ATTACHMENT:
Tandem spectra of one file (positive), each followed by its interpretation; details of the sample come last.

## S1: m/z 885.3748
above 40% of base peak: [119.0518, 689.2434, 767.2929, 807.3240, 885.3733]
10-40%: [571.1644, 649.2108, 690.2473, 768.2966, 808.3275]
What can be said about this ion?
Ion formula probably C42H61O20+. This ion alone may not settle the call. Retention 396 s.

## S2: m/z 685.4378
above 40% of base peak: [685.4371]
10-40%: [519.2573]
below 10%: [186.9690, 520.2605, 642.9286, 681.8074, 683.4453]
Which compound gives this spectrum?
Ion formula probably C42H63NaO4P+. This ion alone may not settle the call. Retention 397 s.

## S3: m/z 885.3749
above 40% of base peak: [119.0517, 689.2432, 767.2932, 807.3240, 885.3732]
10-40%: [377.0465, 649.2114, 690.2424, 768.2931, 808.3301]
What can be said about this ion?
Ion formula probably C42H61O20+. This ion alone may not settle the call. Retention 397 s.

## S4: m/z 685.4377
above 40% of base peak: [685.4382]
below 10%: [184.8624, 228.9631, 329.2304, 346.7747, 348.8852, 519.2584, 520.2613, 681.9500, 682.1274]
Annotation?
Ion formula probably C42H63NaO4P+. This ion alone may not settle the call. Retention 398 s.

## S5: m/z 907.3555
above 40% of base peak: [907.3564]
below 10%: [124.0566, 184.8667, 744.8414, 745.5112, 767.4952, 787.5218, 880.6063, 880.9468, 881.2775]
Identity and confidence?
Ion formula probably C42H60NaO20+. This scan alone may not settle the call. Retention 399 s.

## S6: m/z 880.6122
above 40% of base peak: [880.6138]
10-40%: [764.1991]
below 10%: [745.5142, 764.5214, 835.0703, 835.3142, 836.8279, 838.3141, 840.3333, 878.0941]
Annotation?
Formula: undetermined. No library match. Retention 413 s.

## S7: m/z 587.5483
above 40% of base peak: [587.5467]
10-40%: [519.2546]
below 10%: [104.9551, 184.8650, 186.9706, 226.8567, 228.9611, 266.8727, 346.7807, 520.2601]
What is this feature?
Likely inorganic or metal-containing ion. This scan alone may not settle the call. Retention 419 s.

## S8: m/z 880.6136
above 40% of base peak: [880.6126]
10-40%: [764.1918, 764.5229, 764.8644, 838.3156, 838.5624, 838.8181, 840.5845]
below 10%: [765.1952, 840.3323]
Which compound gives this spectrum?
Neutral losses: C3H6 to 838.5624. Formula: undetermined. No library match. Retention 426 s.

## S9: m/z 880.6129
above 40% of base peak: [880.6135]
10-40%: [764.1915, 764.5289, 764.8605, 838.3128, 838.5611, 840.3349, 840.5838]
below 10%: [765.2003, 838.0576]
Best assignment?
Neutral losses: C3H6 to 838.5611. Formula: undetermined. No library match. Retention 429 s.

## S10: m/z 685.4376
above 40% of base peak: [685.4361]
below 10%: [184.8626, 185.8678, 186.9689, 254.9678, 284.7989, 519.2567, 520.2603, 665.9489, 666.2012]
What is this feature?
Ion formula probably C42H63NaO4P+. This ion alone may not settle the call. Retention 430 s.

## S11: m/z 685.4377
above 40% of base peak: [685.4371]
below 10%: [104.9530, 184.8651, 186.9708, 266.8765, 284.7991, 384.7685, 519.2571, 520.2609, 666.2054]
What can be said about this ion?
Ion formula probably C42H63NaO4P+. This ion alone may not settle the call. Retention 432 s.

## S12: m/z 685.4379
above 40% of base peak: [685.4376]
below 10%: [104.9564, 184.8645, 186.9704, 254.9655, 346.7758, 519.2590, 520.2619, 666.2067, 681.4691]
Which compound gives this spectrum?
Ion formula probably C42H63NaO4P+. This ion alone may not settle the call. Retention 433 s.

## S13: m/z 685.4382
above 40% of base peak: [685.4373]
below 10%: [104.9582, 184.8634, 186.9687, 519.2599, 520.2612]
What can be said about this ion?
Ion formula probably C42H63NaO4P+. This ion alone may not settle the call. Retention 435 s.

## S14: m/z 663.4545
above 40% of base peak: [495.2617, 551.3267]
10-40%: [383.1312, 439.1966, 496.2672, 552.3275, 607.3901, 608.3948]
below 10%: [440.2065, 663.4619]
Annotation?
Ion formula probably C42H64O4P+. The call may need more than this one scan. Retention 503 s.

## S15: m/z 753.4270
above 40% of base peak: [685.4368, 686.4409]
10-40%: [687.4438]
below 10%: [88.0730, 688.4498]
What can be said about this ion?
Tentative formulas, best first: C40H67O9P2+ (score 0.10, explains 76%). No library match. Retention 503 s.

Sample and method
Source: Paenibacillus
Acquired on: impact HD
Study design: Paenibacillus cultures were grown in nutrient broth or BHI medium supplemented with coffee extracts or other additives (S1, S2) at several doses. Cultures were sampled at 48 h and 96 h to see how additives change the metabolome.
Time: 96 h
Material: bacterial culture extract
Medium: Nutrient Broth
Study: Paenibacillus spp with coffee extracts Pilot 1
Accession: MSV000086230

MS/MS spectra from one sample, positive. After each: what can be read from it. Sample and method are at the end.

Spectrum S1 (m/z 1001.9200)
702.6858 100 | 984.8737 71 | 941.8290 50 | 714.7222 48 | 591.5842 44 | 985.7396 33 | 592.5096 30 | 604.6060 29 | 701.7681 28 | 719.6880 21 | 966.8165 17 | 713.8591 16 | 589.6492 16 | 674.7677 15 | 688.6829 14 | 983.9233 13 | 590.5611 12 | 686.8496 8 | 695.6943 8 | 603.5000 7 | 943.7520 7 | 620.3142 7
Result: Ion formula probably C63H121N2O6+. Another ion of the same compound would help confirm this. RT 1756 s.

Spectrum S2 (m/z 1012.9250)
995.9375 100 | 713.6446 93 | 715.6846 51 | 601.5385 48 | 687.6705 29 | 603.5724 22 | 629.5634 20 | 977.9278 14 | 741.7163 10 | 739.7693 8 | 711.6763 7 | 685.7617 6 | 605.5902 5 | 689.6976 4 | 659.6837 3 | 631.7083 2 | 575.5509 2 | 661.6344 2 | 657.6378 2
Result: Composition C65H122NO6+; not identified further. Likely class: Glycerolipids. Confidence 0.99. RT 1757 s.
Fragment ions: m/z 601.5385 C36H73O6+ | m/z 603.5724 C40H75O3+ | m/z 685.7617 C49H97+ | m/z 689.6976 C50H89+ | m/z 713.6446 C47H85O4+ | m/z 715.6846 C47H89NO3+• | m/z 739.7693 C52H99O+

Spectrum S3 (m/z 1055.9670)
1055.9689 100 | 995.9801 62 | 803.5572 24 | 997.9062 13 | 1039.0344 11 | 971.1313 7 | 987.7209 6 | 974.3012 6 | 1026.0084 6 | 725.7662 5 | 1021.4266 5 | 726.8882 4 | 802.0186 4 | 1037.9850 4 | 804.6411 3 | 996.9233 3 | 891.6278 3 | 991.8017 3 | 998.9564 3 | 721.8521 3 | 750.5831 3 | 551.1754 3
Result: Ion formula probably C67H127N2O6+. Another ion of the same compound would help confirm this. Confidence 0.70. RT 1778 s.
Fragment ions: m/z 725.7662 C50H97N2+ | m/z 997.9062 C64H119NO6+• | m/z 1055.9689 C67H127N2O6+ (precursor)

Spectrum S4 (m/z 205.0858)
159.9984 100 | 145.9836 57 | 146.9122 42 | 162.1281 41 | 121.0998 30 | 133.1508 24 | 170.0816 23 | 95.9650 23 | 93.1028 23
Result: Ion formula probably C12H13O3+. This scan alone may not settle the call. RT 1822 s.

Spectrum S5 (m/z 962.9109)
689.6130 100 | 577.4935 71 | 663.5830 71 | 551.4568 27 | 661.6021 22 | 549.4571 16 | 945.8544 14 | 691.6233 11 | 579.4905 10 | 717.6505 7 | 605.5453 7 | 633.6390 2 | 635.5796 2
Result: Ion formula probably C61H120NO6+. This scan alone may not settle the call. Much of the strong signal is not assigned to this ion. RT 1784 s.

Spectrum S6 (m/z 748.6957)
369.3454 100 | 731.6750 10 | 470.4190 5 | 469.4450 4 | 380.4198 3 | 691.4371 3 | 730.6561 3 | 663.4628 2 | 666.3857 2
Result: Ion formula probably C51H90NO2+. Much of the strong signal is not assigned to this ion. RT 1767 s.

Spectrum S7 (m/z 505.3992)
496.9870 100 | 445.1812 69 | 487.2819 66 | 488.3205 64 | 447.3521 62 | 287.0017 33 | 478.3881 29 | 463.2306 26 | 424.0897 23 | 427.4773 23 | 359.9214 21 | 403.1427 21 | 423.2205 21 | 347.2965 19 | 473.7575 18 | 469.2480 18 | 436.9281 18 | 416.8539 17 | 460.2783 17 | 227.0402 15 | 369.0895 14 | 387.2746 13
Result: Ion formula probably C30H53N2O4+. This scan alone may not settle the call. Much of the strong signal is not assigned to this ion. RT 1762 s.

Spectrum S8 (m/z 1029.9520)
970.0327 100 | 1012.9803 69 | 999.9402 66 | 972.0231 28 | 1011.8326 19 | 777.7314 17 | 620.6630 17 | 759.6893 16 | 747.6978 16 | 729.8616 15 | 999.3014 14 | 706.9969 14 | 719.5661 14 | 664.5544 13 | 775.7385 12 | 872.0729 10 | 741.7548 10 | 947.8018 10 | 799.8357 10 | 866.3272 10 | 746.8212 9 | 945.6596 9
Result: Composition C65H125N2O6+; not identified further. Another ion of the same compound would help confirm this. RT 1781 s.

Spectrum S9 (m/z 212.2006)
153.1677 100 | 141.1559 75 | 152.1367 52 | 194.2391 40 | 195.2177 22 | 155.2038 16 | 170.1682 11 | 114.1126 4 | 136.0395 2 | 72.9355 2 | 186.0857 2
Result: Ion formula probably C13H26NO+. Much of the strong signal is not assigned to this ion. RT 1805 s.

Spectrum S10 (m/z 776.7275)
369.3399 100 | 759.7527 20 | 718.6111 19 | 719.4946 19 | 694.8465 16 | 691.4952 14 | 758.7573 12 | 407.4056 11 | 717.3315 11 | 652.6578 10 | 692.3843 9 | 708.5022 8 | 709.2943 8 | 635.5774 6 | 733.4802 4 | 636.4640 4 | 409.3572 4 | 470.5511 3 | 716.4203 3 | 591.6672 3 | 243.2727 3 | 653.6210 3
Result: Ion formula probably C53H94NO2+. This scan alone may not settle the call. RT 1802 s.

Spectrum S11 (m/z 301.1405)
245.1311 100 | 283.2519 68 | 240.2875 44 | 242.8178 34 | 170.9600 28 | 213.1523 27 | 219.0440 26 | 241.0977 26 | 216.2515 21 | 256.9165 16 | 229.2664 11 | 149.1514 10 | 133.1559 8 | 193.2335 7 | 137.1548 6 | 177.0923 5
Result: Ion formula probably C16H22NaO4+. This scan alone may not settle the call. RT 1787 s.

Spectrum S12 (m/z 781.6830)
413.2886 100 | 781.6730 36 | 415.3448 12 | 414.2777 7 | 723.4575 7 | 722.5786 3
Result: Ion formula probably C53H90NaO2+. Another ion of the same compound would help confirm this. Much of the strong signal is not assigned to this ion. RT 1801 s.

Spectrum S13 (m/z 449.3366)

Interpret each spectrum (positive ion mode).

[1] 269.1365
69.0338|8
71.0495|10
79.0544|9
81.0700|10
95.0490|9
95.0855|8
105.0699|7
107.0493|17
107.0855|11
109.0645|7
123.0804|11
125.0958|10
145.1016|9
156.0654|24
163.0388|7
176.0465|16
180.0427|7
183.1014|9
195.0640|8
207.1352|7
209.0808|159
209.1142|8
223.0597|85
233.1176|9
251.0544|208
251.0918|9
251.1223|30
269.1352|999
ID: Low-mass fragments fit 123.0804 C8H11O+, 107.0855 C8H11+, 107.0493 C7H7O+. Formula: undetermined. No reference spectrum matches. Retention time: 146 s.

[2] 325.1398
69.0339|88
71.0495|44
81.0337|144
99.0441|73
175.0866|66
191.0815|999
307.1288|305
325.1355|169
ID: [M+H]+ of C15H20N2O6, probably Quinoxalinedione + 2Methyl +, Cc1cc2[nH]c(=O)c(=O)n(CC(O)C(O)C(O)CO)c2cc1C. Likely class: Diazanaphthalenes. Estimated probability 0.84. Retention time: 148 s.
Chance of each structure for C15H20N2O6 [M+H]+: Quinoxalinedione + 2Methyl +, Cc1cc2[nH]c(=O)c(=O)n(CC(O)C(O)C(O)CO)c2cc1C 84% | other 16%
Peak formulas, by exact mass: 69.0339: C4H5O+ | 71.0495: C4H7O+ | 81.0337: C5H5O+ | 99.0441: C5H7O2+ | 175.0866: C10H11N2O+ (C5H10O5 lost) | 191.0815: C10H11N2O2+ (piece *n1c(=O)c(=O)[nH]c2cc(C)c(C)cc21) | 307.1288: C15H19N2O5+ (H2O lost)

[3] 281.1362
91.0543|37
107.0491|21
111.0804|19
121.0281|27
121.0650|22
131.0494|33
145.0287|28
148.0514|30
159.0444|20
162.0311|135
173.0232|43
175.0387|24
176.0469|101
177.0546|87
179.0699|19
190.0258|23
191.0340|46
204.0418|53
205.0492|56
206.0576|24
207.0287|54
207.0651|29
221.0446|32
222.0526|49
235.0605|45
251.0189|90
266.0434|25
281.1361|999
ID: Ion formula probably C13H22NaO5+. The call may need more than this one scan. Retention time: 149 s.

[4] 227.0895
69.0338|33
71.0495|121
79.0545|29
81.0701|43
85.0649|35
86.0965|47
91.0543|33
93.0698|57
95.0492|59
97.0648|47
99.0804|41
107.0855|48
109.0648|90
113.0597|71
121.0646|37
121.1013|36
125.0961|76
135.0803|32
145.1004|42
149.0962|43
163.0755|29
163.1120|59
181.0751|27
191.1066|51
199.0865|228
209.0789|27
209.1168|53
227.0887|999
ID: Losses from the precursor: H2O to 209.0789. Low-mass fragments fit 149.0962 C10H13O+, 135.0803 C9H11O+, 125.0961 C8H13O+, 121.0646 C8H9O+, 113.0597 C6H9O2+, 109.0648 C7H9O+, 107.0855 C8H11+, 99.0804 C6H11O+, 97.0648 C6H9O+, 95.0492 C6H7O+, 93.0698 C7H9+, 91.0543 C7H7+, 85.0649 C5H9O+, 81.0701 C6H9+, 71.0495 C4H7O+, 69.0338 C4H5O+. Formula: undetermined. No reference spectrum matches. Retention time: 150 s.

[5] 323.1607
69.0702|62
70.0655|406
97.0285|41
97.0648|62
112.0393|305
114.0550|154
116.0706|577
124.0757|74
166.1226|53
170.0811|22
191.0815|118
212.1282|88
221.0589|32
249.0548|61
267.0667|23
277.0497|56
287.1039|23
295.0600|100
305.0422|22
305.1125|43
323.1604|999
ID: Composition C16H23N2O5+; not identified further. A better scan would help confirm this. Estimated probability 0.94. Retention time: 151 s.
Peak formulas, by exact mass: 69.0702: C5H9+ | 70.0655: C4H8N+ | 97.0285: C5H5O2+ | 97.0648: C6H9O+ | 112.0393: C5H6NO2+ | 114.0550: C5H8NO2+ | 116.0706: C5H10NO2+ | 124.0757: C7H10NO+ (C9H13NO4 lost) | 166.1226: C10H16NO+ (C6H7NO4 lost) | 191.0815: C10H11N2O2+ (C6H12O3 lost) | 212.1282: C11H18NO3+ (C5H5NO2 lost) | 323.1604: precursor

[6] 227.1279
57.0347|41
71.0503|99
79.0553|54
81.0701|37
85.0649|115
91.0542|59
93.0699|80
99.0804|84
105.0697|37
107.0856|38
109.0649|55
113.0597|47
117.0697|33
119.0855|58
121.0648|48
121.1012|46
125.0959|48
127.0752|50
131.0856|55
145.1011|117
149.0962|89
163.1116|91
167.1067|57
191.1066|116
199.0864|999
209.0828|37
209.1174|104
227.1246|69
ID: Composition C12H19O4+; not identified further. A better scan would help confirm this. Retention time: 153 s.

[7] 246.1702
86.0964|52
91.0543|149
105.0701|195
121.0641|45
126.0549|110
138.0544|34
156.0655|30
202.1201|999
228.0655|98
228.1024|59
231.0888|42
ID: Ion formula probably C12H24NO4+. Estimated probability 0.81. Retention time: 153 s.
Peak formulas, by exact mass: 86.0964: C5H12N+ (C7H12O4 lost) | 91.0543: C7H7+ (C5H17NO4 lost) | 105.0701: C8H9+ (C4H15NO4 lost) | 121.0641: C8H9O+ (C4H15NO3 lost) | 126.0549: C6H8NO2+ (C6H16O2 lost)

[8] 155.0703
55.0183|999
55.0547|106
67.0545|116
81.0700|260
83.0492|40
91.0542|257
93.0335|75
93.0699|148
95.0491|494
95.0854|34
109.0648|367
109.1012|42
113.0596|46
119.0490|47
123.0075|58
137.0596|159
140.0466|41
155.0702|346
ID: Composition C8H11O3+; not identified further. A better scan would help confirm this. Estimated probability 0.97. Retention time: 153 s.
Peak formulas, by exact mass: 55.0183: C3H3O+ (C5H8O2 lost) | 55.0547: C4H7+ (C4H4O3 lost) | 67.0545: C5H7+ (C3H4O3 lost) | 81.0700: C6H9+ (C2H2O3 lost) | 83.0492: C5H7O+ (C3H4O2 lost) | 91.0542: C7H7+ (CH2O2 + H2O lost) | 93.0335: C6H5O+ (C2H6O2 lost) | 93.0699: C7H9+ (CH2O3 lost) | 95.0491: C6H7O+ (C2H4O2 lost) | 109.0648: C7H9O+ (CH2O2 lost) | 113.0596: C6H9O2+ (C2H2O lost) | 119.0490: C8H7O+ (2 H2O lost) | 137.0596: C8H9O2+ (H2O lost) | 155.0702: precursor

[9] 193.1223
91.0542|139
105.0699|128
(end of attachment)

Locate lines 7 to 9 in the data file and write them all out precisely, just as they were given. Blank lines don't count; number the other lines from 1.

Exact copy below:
## S2: m/z 685.4378
above 40% of base peak: [685.4371]
10-40%: [519.2573]